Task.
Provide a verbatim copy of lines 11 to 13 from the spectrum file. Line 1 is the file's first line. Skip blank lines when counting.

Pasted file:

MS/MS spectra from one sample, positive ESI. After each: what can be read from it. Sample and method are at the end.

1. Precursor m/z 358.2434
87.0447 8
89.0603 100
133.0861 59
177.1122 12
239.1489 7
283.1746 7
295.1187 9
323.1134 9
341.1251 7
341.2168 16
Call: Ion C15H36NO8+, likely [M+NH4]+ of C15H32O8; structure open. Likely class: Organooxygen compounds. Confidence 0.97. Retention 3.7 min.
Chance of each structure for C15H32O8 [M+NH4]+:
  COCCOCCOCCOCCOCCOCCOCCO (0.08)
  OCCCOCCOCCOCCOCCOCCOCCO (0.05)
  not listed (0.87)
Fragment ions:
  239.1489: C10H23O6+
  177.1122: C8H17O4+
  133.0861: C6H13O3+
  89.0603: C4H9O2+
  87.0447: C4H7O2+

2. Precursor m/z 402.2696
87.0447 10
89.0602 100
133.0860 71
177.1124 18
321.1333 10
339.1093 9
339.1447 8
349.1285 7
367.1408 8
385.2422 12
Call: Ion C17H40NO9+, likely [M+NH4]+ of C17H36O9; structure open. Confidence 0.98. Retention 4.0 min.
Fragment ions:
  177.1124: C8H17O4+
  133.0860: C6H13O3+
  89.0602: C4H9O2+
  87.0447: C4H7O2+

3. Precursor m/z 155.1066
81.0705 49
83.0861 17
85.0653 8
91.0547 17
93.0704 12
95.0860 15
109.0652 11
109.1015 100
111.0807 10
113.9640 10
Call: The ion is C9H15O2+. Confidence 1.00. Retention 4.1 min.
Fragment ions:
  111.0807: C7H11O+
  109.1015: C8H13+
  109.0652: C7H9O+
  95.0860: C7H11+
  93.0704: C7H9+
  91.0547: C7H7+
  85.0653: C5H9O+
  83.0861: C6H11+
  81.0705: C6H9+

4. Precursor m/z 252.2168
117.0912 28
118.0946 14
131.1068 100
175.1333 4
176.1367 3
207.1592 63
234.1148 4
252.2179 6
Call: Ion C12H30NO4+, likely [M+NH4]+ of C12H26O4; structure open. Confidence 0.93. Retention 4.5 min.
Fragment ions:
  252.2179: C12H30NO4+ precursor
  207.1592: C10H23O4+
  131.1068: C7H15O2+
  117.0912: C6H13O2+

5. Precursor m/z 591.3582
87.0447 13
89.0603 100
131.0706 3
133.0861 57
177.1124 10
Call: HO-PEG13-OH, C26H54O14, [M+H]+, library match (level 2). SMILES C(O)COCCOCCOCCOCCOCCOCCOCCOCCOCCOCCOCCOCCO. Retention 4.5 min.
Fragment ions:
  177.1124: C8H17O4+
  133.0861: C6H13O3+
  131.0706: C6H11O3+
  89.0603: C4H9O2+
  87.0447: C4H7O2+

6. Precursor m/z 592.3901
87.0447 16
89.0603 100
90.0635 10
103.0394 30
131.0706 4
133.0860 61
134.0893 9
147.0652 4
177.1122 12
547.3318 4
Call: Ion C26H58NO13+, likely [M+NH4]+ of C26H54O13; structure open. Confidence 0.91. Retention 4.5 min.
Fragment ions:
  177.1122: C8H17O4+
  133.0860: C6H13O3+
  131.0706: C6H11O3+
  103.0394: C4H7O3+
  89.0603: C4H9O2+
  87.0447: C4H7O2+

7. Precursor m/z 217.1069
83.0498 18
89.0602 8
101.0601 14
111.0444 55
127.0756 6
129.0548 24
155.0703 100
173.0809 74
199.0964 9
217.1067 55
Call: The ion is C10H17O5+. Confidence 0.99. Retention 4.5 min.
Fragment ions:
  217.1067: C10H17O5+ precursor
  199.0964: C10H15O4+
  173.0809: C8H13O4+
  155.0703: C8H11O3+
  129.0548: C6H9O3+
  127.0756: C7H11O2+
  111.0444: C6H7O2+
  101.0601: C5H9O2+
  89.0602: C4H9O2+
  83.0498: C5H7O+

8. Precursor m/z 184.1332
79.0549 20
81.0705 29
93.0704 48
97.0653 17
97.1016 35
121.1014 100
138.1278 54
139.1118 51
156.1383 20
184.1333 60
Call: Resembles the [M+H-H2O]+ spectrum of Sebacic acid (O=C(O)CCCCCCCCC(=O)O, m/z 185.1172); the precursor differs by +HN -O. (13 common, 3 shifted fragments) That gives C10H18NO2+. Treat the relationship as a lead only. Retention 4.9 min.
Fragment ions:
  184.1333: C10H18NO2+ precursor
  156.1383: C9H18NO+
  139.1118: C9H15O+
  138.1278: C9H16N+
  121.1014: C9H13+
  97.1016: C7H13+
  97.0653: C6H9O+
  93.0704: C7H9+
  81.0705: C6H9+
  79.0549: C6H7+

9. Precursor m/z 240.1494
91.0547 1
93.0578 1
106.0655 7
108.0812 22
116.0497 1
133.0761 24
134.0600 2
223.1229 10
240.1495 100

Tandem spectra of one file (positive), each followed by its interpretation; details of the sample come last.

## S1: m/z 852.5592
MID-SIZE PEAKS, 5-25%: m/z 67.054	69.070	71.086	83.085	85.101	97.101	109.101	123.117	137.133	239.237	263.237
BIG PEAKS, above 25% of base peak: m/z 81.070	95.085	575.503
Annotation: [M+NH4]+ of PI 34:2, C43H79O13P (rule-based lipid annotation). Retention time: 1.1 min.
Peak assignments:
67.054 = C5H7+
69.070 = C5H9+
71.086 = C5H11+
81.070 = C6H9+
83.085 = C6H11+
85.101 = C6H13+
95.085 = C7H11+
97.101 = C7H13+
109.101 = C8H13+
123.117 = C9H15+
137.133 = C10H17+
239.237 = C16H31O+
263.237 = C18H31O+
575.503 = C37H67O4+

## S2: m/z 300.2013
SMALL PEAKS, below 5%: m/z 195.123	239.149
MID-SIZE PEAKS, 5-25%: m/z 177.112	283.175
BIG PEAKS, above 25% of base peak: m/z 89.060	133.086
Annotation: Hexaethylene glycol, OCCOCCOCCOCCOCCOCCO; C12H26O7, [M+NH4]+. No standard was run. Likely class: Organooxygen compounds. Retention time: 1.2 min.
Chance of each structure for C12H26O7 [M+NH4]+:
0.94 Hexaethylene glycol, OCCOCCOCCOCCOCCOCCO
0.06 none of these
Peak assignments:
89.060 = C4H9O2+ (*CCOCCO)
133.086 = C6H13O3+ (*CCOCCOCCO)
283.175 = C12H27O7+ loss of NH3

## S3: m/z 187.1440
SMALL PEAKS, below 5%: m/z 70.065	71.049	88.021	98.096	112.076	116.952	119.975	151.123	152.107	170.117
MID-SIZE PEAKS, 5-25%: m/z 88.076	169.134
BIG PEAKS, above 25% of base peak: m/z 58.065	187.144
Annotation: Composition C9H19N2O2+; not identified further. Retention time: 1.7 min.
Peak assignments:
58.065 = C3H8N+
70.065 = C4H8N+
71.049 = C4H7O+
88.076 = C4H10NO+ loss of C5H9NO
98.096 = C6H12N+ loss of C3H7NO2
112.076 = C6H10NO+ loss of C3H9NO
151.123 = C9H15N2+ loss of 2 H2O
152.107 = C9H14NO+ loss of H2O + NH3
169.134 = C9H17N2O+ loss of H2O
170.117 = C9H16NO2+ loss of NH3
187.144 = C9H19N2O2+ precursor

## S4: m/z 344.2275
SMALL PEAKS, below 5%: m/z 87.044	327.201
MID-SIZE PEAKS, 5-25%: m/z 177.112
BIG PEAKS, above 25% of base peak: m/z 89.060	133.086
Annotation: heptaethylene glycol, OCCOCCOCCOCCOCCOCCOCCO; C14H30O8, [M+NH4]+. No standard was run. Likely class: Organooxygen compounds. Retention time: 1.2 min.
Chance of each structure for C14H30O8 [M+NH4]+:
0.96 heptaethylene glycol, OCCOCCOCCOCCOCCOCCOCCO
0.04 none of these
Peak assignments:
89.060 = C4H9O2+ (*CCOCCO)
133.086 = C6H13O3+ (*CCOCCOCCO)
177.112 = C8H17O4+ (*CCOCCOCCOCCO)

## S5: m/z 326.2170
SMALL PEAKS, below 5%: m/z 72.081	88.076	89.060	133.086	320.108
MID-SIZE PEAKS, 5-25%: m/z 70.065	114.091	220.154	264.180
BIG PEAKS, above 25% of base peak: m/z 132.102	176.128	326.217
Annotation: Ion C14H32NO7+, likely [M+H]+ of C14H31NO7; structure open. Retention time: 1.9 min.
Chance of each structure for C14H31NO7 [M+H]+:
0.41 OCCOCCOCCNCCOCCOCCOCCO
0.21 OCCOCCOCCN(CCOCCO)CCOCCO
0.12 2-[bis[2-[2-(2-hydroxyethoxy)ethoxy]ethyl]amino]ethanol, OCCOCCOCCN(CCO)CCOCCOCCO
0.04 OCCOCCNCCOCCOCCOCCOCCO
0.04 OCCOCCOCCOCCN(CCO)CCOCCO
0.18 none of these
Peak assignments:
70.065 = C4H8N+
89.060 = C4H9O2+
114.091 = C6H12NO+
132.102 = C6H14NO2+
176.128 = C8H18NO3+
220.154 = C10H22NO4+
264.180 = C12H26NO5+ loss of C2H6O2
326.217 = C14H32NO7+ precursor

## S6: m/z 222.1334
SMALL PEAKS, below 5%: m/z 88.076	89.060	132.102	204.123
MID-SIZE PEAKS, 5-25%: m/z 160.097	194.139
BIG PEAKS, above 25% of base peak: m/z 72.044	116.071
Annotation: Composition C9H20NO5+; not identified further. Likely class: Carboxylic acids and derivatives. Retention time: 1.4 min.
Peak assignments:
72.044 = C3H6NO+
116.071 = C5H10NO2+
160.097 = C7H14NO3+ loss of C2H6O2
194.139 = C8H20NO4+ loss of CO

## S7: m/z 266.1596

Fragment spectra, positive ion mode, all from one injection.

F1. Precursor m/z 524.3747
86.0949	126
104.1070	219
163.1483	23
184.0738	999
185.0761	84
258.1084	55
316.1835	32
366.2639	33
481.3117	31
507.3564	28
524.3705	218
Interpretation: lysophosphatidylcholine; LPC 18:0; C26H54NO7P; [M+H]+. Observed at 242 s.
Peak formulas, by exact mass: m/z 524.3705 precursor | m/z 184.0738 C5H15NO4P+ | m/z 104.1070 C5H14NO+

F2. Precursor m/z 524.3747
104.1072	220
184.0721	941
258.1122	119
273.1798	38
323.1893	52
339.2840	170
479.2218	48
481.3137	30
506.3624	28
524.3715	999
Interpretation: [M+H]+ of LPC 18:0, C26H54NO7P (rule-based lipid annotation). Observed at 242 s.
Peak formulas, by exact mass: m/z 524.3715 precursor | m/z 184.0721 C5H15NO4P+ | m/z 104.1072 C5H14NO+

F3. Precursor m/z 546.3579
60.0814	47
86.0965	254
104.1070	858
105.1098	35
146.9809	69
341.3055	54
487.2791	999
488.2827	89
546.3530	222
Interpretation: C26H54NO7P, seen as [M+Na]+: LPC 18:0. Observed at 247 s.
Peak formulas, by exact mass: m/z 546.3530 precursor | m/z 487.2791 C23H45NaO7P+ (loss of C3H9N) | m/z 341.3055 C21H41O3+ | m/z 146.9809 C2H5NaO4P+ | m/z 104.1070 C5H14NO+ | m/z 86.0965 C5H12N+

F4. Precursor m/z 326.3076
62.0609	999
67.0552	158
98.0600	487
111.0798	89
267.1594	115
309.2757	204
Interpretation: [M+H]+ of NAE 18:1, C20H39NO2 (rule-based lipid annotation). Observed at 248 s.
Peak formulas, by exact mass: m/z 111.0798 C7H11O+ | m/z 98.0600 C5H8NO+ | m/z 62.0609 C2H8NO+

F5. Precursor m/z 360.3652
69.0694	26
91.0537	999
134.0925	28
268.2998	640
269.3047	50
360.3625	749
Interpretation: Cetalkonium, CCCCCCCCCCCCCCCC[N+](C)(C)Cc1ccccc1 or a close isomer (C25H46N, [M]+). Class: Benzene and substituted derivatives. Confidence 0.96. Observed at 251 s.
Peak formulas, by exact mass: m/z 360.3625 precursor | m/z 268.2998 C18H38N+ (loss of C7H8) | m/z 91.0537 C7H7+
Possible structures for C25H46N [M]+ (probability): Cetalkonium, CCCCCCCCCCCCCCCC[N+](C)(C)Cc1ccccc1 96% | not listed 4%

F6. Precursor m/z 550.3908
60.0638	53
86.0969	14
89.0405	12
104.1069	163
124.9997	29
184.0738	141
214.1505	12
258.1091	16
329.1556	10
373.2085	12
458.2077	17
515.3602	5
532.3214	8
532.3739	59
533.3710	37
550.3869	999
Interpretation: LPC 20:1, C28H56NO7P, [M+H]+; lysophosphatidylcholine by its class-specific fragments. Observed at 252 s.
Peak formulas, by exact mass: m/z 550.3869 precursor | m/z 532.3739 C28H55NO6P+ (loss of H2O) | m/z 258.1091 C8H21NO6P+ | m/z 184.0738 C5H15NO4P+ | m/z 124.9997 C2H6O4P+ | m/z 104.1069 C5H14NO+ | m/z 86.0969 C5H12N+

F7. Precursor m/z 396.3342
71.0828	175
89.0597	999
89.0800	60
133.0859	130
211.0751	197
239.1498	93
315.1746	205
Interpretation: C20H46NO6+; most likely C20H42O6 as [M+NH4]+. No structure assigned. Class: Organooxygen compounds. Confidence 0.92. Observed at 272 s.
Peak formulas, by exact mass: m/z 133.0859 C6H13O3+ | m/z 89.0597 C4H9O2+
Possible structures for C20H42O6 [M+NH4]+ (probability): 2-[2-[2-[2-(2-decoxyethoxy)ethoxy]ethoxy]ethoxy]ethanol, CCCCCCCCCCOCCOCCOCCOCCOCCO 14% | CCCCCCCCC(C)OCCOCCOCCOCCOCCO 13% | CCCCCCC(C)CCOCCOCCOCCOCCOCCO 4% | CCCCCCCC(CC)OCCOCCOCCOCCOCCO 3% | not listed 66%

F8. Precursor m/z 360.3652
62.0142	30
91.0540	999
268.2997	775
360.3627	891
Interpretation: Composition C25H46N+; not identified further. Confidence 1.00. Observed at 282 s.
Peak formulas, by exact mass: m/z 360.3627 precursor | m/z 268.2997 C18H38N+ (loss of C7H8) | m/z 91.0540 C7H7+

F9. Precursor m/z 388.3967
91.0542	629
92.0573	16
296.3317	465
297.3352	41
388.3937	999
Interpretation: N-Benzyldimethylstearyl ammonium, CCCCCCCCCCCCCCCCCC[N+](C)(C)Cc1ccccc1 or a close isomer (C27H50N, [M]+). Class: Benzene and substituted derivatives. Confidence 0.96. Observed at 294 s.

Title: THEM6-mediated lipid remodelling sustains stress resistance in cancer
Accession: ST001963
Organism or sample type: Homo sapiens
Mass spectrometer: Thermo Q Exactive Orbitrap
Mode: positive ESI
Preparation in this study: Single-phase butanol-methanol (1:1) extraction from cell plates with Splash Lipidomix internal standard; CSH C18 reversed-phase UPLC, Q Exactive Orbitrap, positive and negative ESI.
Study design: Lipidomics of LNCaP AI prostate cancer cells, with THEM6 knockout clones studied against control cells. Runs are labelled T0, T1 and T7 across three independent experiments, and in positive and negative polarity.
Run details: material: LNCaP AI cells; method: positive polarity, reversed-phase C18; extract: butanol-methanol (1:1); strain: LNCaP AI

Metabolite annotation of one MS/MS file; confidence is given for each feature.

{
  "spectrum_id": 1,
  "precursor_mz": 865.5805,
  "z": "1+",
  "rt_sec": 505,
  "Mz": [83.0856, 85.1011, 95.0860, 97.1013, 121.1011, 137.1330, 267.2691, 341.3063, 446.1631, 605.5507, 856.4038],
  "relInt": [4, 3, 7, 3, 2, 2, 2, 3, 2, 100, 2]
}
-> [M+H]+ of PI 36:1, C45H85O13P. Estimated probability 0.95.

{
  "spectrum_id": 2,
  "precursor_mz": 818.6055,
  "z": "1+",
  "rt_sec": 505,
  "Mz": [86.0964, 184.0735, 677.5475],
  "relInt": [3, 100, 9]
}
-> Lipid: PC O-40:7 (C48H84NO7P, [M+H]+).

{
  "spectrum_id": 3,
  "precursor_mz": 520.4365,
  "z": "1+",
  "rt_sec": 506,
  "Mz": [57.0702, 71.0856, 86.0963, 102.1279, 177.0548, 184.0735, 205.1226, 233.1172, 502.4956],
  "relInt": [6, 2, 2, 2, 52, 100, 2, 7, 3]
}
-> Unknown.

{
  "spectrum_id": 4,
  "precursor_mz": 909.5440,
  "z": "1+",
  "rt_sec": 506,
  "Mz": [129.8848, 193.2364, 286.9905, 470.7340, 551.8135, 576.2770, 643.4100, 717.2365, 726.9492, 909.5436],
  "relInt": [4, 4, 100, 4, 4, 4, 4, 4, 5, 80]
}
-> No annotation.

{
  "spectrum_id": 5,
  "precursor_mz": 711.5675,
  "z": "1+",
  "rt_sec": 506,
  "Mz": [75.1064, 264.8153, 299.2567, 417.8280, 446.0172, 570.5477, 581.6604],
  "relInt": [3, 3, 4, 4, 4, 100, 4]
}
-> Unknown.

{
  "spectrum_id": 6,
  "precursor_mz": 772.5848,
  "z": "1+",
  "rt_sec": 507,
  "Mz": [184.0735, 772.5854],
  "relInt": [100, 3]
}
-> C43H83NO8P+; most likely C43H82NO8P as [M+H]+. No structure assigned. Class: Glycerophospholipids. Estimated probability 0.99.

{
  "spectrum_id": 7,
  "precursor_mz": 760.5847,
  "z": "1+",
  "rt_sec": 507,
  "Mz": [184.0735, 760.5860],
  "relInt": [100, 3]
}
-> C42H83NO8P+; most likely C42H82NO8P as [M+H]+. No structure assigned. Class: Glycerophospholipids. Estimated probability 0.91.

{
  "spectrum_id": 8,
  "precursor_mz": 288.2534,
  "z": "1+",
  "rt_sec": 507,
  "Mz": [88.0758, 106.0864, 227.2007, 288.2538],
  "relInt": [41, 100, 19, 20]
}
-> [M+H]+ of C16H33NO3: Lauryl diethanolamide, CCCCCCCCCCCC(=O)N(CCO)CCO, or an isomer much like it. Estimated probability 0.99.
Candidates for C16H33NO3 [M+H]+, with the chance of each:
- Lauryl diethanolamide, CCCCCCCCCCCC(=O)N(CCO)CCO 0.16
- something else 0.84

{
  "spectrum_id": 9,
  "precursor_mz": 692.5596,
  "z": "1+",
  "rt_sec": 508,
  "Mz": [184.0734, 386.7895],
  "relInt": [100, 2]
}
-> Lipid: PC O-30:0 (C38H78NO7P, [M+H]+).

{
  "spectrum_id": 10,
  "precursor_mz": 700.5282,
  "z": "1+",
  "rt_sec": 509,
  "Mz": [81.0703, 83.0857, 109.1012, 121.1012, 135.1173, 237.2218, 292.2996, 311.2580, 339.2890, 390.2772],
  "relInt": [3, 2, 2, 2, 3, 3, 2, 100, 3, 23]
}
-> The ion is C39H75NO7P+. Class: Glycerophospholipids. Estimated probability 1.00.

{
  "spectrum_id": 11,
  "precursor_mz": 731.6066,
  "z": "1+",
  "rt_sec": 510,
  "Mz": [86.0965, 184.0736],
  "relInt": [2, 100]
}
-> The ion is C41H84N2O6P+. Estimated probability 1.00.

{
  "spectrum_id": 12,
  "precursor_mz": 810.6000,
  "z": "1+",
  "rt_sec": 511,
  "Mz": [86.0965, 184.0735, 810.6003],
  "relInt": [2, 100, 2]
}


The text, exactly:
341.1251 7
341.2168 16
Call: Ion C15H36NO8+, likely [M+NH4]+ of C15H32O8; structure open. Likely class: Organooxygen compounds. Confidence 0.97. Retention 3.7 min.